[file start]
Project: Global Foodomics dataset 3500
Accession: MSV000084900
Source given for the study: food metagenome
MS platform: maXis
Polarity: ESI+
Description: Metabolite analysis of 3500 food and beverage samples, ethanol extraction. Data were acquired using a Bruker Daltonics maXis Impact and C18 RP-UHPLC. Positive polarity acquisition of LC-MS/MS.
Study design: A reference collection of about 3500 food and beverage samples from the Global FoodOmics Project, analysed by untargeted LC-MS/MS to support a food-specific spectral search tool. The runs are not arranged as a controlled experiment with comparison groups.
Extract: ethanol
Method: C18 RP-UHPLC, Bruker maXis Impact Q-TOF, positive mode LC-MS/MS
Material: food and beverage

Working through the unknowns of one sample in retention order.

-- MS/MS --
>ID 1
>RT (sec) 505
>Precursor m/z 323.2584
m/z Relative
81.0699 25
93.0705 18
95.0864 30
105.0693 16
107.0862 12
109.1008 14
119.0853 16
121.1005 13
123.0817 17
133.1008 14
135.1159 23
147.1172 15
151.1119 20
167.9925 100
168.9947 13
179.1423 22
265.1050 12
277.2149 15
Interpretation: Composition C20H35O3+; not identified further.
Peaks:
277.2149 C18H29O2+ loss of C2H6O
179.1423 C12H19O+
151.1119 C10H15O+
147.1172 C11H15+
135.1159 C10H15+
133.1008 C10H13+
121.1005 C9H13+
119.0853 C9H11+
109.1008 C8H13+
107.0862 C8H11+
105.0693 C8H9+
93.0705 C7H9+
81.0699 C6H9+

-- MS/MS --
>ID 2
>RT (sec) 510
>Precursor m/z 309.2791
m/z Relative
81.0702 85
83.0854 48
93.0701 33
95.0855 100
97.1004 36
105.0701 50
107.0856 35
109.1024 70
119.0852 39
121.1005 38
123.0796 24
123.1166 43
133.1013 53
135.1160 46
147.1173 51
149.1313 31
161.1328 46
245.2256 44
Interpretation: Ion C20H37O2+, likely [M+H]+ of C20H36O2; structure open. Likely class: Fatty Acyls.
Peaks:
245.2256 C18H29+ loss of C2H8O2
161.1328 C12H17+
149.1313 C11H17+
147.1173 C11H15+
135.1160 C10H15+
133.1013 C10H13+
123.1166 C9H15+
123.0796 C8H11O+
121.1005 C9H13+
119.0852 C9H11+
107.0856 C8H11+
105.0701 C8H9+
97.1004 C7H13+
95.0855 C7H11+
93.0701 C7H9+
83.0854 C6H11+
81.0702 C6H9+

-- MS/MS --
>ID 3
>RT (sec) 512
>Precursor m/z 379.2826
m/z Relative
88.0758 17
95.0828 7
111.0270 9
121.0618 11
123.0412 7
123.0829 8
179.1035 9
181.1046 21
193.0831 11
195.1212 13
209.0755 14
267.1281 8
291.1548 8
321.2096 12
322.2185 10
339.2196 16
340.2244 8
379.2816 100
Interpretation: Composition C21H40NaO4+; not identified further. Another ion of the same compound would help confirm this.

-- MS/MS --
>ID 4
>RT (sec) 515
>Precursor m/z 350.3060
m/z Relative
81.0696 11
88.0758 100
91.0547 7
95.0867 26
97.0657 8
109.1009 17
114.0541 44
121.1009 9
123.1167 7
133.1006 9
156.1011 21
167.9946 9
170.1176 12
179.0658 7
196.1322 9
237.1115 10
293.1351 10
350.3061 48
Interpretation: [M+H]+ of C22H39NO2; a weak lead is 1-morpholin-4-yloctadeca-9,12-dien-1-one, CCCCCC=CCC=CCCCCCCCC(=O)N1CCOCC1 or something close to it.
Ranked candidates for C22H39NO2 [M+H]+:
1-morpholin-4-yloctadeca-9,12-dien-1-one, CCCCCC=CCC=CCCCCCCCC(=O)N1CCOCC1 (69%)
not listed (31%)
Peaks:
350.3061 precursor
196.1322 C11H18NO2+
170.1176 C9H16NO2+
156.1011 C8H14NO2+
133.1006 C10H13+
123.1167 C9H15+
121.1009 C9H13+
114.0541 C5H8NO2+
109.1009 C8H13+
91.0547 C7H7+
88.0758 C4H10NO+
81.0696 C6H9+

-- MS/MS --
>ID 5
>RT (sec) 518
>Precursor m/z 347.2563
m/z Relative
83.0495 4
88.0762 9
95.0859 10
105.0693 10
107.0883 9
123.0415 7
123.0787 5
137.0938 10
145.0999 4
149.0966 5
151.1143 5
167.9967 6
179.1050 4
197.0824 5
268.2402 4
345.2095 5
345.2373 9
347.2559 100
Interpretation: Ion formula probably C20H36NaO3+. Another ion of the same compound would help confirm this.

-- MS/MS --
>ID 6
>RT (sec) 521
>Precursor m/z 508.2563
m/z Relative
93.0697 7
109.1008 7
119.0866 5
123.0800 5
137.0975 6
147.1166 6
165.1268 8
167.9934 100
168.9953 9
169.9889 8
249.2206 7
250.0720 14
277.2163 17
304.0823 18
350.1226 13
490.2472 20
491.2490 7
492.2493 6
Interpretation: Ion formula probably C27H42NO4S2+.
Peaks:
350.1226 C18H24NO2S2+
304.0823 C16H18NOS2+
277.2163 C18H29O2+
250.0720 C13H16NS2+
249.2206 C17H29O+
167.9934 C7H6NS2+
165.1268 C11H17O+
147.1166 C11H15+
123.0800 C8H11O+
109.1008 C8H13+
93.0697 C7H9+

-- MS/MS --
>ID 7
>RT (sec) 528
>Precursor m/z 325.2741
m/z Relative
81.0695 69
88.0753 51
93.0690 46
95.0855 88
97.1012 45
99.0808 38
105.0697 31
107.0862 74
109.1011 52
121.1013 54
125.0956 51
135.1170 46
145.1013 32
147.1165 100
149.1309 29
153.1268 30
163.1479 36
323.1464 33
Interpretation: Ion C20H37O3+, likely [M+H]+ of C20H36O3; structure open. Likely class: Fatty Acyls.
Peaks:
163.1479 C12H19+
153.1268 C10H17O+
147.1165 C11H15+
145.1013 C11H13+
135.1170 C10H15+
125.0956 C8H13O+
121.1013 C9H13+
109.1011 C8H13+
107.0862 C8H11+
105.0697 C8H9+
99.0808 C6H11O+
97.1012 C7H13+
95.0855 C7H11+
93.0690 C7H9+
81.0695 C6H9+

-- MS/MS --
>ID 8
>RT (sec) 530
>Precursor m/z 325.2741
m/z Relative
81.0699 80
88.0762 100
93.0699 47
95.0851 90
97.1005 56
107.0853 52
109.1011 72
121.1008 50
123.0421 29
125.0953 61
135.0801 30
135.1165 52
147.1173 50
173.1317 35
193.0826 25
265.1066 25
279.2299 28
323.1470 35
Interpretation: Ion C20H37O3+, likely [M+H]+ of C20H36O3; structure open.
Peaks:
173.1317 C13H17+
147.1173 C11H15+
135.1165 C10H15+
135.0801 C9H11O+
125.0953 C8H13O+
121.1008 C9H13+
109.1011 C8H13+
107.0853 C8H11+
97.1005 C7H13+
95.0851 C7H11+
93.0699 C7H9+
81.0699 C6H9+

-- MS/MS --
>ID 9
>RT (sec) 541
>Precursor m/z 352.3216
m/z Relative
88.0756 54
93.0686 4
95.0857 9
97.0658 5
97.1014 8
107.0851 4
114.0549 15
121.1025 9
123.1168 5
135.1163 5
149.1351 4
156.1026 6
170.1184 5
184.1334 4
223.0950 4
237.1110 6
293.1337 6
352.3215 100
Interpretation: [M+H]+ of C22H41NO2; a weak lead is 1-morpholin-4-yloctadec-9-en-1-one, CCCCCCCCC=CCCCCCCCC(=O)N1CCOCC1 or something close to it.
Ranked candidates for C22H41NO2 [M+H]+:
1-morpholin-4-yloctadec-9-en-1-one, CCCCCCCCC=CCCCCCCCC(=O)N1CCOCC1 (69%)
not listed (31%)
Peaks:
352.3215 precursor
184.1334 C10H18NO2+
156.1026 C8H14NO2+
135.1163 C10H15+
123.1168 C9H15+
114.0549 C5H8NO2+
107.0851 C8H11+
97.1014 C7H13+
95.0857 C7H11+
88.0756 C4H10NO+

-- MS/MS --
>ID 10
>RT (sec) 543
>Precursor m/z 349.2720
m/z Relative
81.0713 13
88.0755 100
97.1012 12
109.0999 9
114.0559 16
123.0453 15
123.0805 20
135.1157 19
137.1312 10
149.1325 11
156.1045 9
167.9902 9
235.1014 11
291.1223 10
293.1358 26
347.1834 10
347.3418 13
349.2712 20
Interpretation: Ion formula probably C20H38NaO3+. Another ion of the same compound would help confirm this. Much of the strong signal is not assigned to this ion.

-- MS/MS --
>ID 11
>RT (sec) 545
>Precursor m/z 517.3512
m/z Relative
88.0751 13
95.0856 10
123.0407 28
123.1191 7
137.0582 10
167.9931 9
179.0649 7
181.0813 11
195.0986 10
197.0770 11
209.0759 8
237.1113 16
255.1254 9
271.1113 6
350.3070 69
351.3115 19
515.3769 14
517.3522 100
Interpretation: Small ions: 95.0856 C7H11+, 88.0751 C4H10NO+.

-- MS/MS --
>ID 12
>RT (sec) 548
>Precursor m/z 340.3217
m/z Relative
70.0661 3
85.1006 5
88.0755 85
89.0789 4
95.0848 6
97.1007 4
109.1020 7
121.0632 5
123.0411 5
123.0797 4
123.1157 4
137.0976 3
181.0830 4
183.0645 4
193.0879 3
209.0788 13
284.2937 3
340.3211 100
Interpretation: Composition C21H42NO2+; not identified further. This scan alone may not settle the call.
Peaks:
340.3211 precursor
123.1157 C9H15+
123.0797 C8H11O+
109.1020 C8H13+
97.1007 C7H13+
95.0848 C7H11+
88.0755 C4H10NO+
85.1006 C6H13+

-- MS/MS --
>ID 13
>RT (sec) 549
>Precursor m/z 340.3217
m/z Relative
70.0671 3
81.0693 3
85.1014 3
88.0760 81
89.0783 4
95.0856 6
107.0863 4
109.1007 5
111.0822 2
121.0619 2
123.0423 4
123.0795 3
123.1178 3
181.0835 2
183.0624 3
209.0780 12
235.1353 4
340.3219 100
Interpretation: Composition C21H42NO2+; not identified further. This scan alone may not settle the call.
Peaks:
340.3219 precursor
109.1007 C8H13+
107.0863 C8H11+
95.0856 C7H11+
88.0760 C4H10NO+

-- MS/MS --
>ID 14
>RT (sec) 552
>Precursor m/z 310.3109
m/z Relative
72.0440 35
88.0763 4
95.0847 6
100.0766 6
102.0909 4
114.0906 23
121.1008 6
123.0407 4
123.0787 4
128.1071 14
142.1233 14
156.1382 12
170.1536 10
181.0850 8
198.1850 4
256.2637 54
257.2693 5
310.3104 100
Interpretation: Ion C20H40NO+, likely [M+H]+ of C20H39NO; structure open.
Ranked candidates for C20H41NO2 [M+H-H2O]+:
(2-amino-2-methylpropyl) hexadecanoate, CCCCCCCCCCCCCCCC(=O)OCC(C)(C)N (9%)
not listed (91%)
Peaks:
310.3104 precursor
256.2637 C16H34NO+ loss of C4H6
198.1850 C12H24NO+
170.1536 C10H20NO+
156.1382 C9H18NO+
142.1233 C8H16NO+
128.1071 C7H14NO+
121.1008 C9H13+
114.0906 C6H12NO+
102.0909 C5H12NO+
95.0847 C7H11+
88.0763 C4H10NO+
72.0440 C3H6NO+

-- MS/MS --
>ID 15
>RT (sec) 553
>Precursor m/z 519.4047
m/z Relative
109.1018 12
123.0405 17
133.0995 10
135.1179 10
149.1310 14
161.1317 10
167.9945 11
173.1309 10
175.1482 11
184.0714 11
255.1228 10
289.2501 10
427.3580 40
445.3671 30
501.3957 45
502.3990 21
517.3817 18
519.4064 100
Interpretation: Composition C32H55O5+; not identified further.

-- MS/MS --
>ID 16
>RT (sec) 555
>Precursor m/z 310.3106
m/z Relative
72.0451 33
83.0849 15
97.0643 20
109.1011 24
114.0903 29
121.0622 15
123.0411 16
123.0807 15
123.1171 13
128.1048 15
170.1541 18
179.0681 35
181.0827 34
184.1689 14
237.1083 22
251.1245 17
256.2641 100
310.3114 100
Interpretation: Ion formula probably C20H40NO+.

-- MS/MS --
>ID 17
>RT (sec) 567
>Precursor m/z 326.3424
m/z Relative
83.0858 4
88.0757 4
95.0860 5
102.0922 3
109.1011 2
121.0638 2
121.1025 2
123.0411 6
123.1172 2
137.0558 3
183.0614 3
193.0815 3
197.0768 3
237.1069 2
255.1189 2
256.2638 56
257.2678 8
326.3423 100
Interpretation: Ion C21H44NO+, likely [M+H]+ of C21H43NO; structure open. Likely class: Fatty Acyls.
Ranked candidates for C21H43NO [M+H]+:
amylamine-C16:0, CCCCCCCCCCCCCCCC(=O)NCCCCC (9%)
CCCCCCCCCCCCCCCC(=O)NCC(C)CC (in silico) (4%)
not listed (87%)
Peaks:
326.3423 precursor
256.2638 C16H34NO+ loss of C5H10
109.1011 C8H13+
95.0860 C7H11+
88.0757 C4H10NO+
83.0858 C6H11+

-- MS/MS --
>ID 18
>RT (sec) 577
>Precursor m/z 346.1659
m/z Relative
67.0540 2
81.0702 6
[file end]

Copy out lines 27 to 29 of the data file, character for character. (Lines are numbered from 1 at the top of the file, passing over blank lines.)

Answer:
135.1159 23
147.1172 15
151.1119 20